An attorney in the University's general counsel office yesterday told the lawyer representing several Harvard students that the University has not and does not intend to destroy documents taken from students' files.
James A. Sharaf '59 told Boston attorney Harvey A. Silverglate the University would continue to remove from the files documents given under the promise of confidentiality. Sharaf said that Silverglate "was alarmed because he thought that we were irrevocably altering the file situation."
Silverglate, who represents students from Dunster House and the Law School, said Tuesday he would go to Federal court seeking an injunction against Harvard unless the University stops removing the "confidential" records.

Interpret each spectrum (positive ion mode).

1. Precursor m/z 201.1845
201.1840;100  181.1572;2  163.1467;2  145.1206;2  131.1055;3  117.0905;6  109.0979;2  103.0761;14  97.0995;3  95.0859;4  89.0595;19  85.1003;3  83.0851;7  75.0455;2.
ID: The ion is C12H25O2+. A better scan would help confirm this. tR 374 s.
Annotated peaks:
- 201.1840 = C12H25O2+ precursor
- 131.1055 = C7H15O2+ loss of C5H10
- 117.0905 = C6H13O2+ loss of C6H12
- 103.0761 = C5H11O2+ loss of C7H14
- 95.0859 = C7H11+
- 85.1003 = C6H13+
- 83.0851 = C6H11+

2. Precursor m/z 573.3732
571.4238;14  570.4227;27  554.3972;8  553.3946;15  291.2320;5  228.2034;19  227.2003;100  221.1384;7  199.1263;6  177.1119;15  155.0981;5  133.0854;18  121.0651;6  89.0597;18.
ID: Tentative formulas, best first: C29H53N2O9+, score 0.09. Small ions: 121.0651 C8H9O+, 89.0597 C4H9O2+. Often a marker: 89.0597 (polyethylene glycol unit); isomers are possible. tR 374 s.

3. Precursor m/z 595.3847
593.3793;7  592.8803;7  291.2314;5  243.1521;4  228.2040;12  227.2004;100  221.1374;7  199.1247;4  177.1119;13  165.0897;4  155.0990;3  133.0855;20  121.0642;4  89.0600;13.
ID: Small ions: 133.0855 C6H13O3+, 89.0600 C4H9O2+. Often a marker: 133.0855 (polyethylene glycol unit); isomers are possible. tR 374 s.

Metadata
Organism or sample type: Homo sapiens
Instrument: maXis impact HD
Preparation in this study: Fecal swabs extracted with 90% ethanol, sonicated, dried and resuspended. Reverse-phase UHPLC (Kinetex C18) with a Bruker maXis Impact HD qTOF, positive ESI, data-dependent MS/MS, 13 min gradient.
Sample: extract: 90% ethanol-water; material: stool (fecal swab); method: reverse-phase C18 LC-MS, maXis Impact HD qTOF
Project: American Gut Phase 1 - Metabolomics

Silverglate said yesterday that the University's promise not to destroy the documents "eased some worries," adding that "It gives me some breathing room." Silverglate said, however, that he still plans to seek an injunction sometime next week.
Ira Nerken, a Harvard Law student and assistant to Silverglate, said yesterday that any tampering with students' files by the University was "illegal." "We feel that there is a moral obligation between student and recommender. The University need not and probably should not be involved," he said.
Daniel Steiner '54, general counsel to the University, said Tuesday that the University was removing the documents from the files.
Steiner also said yesterday that he had informed department chairmen that the Elementary and Secondary Education Act, which will give students access to their files, will also require students to sign "consent forms" allowing persons other than the recommender to see documents of recommendation.